Assessment of human dietary exposure to residues of veterinary medicines in the EU

News 19/01/2023

EMA and the European Food Safety Authority (EFSA) have published a joint report on the development of a harmonised approach to the assessment of dietary exposure of people to residues of veterinary medicines, feed additives and pesticides in food of animal origin in the European Union (EU).

Veterinary medicines may leave residues in food derived from animal farming. Food can also contain residues of feed additives and pesticides to which animals have been exposed. In the EU, the presence of these residues is regulated to ensure the safety of consumers with legally binding maximum residue limits (MRLs) established. The establishment of MRLs relies on evaluations carried out by EFSA and EMA, which include an assessment of human dietary exposure performed by modelling the level of residues to which people may be exposed.

However, different approaches are used in the assessments depending on whether the residues originate from veterinary medicines, feed additives or pesticides. While the methodologies are based on common principles, differences in the scientific approaches and practices can result in different outcomes.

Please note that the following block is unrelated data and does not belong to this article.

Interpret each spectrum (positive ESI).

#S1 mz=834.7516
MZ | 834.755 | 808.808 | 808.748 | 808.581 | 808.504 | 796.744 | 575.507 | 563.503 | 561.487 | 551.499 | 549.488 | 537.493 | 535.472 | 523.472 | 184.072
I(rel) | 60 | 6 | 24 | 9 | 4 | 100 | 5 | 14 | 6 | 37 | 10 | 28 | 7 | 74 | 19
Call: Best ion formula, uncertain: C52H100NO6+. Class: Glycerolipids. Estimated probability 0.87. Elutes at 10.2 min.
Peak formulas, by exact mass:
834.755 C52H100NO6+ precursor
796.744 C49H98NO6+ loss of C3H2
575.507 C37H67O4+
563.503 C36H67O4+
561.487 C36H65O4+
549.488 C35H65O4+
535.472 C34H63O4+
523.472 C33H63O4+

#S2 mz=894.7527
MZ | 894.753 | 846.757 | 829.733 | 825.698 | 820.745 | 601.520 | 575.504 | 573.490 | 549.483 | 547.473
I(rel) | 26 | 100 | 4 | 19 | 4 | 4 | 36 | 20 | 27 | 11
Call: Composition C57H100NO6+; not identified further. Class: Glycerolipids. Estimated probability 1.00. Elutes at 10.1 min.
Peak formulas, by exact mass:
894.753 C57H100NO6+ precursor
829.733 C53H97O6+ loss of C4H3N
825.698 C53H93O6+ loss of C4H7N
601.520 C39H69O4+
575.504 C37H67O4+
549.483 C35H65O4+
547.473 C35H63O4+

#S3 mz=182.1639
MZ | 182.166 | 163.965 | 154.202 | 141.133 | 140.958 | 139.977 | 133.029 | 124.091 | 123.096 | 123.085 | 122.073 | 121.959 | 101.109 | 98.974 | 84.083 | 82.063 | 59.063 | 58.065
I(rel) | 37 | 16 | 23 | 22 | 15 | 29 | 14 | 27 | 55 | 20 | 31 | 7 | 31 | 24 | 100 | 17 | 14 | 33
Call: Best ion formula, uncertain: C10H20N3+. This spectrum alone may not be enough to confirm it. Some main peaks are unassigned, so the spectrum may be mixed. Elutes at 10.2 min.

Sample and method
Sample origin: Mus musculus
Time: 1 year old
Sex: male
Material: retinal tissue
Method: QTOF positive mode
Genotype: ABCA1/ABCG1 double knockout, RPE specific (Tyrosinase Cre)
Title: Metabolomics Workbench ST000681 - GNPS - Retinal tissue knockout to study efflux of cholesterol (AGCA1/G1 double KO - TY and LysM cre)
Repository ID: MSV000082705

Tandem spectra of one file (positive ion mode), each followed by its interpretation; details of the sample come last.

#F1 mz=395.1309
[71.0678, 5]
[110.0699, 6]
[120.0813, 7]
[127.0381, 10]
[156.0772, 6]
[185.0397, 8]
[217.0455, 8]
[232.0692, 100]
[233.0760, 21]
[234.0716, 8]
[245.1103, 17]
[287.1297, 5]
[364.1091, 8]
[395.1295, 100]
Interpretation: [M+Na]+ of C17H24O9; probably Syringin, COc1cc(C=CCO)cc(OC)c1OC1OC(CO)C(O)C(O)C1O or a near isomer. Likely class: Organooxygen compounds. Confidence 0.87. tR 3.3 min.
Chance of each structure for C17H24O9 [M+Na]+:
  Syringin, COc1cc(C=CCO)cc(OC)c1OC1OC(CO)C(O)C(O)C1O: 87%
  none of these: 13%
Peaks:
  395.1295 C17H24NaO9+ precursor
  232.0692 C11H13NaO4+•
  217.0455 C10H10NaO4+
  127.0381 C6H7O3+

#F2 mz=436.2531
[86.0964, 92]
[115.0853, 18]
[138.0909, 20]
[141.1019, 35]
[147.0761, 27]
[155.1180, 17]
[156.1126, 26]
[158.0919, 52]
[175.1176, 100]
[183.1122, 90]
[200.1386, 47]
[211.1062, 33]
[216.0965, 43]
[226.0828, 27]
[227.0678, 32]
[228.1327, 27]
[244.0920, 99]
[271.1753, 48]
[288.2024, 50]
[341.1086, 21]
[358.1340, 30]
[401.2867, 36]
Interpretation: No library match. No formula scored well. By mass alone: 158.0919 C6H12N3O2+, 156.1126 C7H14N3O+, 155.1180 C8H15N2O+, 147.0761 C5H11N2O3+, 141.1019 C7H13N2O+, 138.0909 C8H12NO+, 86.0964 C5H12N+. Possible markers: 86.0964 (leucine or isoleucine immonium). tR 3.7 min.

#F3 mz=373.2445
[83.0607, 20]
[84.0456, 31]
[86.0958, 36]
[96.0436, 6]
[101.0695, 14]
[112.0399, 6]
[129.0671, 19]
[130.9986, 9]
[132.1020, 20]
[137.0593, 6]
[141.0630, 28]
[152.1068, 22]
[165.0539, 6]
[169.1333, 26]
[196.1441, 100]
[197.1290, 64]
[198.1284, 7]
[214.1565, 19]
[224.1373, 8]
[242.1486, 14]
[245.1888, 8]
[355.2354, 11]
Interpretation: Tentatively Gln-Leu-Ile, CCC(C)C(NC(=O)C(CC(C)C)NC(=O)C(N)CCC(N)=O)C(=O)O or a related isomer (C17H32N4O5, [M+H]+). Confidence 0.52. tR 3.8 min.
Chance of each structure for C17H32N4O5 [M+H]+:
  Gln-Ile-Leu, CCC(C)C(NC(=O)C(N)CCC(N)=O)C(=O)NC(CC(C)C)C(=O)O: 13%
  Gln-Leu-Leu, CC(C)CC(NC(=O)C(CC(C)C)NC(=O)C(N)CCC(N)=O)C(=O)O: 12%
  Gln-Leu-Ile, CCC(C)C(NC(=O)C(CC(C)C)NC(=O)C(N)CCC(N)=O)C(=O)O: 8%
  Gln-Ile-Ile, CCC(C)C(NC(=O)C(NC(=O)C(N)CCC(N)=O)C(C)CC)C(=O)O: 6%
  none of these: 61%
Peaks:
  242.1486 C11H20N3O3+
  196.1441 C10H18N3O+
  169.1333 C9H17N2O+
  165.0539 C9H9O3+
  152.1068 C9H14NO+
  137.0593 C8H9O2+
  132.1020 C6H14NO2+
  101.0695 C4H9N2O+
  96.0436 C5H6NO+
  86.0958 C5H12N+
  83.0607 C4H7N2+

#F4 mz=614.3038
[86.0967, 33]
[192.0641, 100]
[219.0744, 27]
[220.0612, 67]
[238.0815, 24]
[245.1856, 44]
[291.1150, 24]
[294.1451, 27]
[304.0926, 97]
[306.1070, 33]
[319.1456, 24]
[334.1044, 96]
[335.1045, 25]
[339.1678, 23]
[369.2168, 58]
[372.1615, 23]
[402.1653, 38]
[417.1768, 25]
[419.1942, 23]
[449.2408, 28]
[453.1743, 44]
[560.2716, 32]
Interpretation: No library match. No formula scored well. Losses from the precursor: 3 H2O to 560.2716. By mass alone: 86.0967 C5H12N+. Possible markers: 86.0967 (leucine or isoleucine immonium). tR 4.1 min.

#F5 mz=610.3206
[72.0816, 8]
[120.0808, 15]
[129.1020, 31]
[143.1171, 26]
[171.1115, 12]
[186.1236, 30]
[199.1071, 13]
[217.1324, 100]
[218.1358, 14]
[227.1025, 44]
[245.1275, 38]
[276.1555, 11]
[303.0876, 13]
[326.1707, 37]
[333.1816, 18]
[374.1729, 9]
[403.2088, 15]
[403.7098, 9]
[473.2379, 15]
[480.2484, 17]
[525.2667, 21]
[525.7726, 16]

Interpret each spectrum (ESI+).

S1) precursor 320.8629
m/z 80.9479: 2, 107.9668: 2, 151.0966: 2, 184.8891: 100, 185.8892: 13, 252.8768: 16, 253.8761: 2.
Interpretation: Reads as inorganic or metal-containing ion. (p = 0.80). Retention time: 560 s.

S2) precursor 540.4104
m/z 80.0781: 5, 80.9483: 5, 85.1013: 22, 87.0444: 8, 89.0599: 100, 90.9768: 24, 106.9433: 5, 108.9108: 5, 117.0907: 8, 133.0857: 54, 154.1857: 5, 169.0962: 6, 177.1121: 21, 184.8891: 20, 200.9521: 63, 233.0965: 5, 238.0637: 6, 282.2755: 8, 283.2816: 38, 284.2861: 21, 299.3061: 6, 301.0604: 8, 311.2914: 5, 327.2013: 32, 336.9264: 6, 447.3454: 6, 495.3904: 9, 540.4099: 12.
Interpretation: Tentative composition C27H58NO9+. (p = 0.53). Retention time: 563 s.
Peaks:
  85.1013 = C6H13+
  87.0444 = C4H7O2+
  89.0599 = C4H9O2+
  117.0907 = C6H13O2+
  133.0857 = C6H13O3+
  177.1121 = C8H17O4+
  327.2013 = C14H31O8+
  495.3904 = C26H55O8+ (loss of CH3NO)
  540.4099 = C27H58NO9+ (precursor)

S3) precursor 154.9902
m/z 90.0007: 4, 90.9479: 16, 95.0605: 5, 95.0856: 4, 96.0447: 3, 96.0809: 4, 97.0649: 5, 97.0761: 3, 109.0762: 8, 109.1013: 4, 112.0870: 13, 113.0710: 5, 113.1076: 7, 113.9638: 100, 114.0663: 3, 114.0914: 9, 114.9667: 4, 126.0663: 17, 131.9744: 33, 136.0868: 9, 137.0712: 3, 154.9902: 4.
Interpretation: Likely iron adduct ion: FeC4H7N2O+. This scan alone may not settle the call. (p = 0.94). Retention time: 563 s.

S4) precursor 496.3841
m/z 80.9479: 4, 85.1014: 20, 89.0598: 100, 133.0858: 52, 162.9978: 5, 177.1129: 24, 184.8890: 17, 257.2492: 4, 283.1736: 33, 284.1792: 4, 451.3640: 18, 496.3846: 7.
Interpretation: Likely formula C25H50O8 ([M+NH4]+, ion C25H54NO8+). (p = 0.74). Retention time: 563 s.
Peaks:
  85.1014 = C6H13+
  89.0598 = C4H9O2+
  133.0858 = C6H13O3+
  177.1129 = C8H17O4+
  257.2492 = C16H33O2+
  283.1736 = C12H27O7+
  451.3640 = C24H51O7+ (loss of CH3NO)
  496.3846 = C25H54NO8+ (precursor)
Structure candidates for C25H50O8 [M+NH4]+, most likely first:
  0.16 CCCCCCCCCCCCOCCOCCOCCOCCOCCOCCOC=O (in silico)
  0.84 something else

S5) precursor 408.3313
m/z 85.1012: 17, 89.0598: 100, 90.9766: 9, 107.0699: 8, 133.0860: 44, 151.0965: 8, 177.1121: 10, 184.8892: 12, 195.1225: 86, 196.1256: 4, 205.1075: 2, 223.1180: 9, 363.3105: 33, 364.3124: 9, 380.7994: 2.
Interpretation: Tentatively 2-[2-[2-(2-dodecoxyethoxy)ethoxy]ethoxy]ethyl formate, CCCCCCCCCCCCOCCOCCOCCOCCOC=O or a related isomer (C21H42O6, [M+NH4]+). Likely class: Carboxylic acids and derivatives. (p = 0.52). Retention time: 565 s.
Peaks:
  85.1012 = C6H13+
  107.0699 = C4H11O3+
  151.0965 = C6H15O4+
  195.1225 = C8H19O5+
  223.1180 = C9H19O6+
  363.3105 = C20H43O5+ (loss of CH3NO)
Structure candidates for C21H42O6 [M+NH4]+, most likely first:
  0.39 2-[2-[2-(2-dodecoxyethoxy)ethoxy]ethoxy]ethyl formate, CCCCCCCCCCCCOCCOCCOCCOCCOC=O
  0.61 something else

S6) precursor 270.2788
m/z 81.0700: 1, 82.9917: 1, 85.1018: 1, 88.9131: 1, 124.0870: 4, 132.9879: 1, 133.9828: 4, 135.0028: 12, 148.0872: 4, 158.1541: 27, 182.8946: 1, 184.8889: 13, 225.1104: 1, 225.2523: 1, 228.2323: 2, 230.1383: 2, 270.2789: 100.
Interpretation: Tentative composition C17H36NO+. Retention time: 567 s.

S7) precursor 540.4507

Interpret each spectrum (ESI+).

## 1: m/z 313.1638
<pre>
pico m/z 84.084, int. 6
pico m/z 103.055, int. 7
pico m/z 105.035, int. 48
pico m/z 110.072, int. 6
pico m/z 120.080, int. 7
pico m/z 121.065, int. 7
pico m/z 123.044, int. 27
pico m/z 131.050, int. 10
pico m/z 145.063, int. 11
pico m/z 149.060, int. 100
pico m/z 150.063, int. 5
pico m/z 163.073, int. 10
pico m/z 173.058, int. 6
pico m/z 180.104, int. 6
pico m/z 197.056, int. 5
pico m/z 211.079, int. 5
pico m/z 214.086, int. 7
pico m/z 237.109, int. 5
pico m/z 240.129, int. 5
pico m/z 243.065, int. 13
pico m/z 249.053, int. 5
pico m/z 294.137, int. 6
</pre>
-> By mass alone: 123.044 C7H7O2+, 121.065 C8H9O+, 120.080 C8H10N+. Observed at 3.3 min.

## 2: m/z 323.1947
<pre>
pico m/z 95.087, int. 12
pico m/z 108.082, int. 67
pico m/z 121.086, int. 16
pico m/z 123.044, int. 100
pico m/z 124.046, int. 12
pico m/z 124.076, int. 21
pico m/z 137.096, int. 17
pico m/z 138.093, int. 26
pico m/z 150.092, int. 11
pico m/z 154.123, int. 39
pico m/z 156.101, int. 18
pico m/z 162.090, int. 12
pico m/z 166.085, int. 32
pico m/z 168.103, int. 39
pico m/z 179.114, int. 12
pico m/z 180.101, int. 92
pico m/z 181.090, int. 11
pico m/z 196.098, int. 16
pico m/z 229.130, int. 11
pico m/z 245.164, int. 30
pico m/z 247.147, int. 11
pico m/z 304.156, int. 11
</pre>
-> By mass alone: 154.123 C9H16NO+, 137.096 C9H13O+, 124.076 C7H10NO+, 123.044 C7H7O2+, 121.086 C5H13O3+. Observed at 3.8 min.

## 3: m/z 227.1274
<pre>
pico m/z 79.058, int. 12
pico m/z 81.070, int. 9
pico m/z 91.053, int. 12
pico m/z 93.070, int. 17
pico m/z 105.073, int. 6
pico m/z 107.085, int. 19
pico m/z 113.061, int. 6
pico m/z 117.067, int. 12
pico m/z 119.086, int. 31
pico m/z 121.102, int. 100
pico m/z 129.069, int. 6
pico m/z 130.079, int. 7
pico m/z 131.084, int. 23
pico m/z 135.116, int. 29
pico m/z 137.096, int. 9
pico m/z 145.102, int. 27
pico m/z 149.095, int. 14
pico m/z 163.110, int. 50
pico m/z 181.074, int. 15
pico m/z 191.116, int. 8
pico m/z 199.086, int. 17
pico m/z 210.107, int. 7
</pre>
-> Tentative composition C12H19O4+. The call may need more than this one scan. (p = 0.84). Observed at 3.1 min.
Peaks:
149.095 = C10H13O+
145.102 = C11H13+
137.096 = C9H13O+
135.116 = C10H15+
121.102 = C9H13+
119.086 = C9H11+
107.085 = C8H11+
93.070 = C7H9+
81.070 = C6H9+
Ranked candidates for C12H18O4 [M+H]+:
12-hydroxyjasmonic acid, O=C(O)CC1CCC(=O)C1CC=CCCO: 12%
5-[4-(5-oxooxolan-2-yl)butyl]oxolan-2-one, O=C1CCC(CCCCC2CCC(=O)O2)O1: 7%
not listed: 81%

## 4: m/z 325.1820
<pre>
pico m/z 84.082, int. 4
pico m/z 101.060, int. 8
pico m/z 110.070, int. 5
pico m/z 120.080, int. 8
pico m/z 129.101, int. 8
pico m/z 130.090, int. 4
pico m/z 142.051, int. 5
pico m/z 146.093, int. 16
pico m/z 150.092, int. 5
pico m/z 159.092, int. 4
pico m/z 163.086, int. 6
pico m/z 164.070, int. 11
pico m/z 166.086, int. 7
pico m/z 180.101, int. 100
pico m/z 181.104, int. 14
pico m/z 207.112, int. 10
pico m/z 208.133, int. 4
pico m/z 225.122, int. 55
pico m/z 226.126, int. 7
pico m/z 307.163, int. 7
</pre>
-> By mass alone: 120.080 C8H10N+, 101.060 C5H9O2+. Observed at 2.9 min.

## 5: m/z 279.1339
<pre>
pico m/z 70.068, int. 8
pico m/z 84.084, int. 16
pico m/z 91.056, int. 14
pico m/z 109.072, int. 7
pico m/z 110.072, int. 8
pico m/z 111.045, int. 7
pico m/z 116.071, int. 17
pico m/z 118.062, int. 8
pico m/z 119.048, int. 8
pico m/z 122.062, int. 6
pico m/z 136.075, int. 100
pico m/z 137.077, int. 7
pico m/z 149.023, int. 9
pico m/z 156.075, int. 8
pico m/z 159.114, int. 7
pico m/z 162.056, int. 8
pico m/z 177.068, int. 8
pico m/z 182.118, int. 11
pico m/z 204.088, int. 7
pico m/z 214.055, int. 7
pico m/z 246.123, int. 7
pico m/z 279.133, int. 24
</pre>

To advance harmonisation, the European Commission (EC) mandated EFSA and EMA in 2020 to develop a common approach to the assessments. The Agencies set up a joint working group, composed of specialists with relevant expertise. The working group developed a set of recommendations for each element of the exposure assessment, which were finalised after a public consultation that took place between June and September 2022. After that, the final report was adopted by EMA’s Committee for Veterinary Medicinal Products (CVMP), endorsed by EFSA’s Scientific Committee, and forwarded to the EC in December 2022.

The final report represents an important step towards harmonisation. If the recommendations are supported by the EC, their implementation in the different sectors will require a number of follow-up actions over the coming years. For veterinary medicines in particular, implementation of the recommendations will represent a very significant change to the way dietary exposure is assessed.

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